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"We loved having you there...you were the official panty thrower," says Jevons and we all laugh.
I ask them, what now? And they tell me they have to return the rental gear to Vancouver, plus start "moving the mountain of beer cans," quips Jevons.
Putschoegl is chatting with the tech guy about a formatting issue, which is getting sorted and says he was up until 2 a.m. recording last minute things and doing colour corrections and admits he feels good to have it done.
It's 9:45 a.m. when Ladki, Carlos and Spangler sweep in. Ladki says the ride from the hostel was the longest part of the whole competition and jokes that it was like driving with a gun to his head.
Francis is among the last to arrive and I am glad he made it before the cut-off. He says he's been up for more than 24 hours now, not unlike a lot of other people, judging by the bleary-eyed looks I see around me.
There's a definite sense of camaraderie amongst the teams as they congratulate each other and as I make my way out, I pause, and muse that perhaps that's the underlying essence of the 72hr Filmmaker Showdown — work your butt off, lose sleep, but at the same time, share miraculous moments of creativity and hilarity, all the while showcasing this amazing mountain town with all its shifting moods and personalities.
Dawn Green is a freelance writer who lives in the Sea to Sky Corridor and loves jumping in the deep end, all in the name of getting a good story.
The lowdown on the Showdown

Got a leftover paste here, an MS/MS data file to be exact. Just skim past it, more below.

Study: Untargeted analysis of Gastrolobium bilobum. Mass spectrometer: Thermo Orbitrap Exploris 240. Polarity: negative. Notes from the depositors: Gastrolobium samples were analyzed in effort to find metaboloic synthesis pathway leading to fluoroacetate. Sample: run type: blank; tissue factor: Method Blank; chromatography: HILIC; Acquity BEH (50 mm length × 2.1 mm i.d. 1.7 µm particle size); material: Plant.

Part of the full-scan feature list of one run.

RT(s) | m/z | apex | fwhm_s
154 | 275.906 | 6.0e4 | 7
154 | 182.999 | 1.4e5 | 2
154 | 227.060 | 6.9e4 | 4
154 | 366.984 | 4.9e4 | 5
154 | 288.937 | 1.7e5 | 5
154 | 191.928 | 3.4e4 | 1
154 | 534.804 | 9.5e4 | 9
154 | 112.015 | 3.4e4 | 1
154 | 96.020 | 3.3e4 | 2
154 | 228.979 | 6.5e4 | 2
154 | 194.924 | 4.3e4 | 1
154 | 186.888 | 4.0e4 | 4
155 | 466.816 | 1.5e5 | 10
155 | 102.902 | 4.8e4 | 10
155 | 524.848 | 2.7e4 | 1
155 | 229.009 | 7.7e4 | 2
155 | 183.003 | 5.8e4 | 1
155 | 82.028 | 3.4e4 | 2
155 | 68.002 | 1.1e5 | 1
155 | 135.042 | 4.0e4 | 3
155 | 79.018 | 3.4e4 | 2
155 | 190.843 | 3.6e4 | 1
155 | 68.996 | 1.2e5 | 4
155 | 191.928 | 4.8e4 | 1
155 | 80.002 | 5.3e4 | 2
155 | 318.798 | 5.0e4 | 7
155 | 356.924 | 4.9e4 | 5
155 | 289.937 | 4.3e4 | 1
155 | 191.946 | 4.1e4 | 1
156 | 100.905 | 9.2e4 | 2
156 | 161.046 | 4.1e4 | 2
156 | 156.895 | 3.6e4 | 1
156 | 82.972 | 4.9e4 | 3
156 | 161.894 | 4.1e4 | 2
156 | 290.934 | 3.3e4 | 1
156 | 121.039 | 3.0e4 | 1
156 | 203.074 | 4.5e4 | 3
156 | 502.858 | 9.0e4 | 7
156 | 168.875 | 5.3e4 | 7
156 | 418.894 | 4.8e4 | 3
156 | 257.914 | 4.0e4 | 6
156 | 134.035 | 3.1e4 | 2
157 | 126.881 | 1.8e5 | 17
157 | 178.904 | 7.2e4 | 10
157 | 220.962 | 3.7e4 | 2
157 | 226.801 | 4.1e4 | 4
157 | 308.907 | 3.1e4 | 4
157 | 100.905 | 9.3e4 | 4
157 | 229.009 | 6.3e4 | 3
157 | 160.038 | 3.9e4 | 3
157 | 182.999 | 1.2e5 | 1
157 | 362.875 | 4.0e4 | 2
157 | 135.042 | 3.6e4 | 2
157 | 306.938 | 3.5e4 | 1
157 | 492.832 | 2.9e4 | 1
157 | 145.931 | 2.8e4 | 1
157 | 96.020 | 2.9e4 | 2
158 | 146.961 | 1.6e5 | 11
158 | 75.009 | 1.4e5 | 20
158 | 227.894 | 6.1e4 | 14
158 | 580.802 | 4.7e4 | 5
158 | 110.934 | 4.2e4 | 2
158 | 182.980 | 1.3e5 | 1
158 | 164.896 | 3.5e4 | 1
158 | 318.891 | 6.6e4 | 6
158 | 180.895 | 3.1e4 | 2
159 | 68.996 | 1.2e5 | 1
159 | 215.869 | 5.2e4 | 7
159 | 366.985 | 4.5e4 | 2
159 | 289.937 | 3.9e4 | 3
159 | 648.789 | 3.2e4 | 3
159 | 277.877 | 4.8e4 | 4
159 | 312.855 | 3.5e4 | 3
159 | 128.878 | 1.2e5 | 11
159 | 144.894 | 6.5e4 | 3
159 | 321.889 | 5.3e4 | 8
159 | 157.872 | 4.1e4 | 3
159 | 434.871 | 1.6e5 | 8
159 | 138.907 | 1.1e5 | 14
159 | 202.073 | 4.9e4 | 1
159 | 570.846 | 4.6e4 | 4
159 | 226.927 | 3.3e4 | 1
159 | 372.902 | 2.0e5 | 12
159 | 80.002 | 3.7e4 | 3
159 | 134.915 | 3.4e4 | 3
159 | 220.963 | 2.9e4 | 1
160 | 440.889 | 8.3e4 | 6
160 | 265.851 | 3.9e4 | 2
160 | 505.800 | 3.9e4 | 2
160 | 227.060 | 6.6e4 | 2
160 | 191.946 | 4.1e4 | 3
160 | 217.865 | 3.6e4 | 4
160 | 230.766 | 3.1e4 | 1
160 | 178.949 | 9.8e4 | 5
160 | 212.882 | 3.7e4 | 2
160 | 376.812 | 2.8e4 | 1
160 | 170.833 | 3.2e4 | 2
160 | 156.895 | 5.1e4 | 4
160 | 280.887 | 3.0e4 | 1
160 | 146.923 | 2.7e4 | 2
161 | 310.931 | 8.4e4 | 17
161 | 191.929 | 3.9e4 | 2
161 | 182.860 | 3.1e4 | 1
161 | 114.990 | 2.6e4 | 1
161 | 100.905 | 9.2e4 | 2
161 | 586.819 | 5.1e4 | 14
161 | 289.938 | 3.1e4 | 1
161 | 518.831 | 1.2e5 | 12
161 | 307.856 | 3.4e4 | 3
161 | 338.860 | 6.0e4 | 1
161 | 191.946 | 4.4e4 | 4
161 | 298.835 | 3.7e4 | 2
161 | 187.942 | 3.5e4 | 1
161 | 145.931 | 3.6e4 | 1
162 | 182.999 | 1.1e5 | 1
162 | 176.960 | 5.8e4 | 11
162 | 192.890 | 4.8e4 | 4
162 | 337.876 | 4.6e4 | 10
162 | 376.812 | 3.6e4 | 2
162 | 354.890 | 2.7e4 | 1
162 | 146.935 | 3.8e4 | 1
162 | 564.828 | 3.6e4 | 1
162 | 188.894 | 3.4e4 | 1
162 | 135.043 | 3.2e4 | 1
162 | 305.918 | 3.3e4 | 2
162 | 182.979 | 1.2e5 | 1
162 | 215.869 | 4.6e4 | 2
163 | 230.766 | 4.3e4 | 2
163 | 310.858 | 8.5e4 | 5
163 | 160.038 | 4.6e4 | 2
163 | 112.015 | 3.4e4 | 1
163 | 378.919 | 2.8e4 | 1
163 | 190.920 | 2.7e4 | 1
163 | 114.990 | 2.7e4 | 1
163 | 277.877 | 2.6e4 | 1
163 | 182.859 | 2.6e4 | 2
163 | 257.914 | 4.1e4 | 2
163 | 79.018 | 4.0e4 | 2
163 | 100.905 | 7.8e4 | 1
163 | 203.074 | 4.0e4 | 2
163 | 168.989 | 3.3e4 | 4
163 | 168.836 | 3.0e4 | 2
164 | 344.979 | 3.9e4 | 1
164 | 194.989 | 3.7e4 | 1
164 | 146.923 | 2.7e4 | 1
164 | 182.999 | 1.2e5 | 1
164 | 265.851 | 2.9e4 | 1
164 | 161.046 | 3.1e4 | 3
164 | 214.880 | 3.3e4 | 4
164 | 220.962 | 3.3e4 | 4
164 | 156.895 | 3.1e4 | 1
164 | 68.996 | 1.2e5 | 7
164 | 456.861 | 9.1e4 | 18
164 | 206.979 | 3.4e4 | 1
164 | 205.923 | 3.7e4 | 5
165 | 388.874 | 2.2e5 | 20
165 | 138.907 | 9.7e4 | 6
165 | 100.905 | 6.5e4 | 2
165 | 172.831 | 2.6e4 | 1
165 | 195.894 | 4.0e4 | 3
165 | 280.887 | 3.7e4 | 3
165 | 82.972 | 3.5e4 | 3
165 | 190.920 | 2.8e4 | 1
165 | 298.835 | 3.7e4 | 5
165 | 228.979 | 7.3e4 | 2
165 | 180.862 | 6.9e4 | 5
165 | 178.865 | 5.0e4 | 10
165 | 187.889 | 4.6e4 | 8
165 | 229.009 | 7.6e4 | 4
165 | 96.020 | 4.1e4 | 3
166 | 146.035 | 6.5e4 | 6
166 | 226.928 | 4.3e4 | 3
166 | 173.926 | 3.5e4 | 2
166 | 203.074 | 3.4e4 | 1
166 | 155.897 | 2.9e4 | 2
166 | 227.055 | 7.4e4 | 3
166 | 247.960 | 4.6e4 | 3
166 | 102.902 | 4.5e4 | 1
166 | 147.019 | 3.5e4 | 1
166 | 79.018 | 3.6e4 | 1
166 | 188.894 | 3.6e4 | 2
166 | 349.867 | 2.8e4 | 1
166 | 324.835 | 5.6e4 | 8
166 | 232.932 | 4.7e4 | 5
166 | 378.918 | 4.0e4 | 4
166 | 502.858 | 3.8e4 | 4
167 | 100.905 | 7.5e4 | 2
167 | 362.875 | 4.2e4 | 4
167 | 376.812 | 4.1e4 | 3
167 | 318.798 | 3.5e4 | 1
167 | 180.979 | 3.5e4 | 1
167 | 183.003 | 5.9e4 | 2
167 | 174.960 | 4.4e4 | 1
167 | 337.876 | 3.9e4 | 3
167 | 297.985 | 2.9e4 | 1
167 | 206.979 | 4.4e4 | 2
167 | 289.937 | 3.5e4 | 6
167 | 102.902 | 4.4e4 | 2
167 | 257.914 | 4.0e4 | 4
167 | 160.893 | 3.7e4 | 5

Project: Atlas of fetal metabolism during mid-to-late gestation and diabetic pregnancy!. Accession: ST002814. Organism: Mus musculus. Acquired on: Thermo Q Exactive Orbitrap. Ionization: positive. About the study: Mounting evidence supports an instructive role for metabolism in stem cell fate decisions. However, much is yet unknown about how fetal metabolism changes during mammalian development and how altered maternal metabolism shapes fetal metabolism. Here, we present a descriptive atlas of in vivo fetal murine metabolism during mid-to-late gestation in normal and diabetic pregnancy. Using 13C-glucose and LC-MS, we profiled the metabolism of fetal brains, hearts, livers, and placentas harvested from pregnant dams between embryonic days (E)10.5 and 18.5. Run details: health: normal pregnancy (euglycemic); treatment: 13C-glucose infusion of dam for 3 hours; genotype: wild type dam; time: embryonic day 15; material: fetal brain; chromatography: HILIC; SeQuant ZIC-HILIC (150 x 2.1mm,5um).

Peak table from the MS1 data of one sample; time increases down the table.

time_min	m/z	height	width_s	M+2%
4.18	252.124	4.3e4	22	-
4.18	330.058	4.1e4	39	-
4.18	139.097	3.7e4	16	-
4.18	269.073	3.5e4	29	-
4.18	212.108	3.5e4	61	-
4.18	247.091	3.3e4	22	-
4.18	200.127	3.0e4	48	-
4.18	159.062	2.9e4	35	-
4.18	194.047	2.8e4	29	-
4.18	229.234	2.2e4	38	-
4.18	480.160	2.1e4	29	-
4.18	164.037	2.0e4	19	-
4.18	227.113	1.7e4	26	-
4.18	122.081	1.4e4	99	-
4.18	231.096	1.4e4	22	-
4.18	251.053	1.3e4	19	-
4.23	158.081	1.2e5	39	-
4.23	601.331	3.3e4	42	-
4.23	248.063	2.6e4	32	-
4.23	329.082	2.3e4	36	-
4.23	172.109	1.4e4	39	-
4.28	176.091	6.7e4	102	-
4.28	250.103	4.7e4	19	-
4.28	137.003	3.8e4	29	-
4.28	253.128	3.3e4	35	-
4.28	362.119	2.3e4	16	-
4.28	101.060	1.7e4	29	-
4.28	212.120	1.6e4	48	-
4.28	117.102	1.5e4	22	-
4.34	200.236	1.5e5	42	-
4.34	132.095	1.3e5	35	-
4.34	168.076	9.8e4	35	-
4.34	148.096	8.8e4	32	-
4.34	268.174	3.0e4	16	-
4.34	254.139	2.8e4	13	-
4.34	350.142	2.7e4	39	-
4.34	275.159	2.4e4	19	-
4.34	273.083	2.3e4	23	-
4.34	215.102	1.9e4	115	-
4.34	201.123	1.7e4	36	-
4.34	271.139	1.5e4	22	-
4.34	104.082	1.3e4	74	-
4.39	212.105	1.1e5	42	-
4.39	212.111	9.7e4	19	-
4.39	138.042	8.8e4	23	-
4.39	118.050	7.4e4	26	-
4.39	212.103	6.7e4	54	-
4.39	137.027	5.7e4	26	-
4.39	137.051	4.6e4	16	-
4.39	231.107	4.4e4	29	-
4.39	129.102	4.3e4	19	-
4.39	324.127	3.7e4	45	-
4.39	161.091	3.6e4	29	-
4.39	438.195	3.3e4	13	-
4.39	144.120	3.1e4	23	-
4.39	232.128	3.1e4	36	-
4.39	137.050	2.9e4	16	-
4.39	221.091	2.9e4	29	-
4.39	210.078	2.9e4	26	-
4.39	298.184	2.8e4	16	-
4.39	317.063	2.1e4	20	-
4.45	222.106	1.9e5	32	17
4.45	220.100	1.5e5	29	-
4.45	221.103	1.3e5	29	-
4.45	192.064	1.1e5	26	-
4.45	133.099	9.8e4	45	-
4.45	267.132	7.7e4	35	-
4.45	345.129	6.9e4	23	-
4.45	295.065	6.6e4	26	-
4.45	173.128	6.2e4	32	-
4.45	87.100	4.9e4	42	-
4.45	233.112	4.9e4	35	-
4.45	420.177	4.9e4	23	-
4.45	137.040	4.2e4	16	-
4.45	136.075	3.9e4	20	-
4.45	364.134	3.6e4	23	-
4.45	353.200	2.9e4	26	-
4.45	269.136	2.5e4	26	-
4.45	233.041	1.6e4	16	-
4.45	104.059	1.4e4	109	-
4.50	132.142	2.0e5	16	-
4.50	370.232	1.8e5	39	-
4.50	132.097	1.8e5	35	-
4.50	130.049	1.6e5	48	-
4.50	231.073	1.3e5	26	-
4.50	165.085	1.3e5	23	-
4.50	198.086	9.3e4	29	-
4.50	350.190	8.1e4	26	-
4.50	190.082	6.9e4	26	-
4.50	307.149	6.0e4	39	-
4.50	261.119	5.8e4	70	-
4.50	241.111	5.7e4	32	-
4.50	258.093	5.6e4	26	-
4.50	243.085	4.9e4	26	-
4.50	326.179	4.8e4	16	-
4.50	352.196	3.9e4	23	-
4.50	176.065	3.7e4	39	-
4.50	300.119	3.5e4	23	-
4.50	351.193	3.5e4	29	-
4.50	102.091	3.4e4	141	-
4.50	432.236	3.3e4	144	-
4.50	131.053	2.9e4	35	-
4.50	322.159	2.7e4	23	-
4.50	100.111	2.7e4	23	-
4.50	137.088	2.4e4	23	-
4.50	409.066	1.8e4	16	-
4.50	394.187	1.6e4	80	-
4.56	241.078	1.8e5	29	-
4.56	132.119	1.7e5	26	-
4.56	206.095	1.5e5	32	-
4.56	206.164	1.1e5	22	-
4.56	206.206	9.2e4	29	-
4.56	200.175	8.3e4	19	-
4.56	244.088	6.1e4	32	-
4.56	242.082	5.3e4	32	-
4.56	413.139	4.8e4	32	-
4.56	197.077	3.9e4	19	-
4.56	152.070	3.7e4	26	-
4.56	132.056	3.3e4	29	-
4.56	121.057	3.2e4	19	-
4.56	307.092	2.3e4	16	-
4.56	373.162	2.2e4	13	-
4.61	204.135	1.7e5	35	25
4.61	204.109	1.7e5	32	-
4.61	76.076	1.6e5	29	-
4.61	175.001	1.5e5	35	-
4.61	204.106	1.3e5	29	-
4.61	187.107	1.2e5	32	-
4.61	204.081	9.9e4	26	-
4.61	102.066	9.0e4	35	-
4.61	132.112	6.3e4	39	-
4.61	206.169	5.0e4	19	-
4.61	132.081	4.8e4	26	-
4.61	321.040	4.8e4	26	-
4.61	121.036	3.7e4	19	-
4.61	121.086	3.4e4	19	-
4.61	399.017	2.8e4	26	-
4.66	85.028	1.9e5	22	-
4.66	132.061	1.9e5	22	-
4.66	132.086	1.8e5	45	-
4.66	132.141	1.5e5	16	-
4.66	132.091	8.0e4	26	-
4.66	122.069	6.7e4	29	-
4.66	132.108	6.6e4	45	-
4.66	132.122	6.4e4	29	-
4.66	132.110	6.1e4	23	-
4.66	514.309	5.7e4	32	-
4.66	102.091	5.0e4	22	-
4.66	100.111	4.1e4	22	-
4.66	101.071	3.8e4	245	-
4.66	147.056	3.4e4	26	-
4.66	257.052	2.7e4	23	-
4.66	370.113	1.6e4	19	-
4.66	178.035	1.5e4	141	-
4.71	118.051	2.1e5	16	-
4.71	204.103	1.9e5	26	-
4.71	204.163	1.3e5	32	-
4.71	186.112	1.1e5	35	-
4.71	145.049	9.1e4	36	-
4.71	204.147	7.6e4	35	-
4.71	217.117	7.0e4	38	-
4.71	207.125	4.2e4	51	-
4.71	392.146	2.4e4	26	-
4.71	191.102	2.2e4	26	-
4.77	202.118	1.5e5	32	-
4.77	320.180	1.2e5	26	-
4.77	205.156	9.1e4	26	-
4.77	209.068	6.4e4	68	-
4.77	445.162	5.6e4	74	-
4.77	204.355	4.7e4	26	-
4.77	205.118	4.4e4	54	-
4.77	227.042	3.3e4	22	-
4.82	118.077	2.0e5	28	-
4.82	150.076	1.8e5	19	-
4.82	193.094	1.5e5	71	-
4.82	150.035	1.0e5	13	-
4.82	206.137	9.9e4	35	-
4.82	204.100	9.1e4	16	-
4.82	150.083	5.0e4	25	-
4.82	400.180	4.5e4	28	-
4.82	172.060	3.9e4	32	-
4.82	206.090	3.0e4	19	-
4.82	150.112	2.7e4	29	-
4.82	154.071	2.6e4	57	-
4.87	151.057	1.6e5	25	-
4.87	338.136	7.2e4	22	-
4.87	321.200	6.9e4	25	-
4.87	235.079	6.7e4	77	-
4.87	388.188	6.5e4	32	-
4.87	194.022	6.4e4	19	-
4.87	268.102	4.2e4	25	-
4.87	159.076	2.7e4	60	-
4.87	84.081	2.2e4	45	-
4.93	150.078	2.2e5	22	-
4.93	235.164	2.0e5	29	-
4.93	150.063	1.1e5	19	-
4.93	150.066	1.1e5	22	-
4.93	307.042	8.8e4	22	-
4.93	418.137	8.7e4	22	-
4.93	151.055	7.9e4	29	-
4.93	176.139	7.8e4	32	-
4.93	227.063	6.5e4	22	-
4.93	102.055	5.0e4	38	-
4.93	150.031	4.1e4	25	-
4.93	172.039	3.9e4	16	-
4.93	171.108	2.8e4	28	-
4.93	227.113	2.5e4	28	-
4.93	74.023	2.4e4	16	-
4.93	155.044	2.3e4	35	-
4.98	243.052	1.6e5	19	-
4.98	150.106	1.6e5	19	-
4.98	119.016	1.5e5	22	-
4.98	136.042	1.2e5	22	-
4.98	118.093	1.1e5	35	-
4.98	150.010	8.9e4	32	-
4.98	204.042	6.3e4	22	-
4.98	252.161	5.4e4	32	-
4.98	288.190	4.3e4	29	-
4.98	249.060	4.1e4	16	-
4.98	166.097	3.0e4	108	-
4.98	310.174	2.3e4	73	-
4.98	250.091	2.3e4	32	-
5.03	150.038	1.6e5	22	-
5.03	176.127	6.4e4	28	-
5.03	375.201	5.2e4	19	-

The rules are strict when it comes to time – all filming must take place within the 72-hour period and no film will be accepted past 10 a.m. on Monday morning.
"We've had people slide in 30 seconds too late," recalls Jaime Kerrigan, Watermark's multimedia event producer, so drive safely and don't take any unnecessary risks.
In fact, Kerrigan advised directors to set their clock to sync with her phone.
Call the tech guy if you need any technical help, she says and gives out his number while everyone scrambles to enter it into their phones.
Remember to advise the police if you're filming anything that looks illegal, says Watermark's Sue Eckersley. One year there was a crew filming a hold-up at a grocery store and someone called the cops and they were slapped with a $2,000 fine because the police had to respond to the call.
The 100-kilometre radius is as the crow flies, Eckersley clarifies. One year there was a seal in a film and it was still filmed within the radius.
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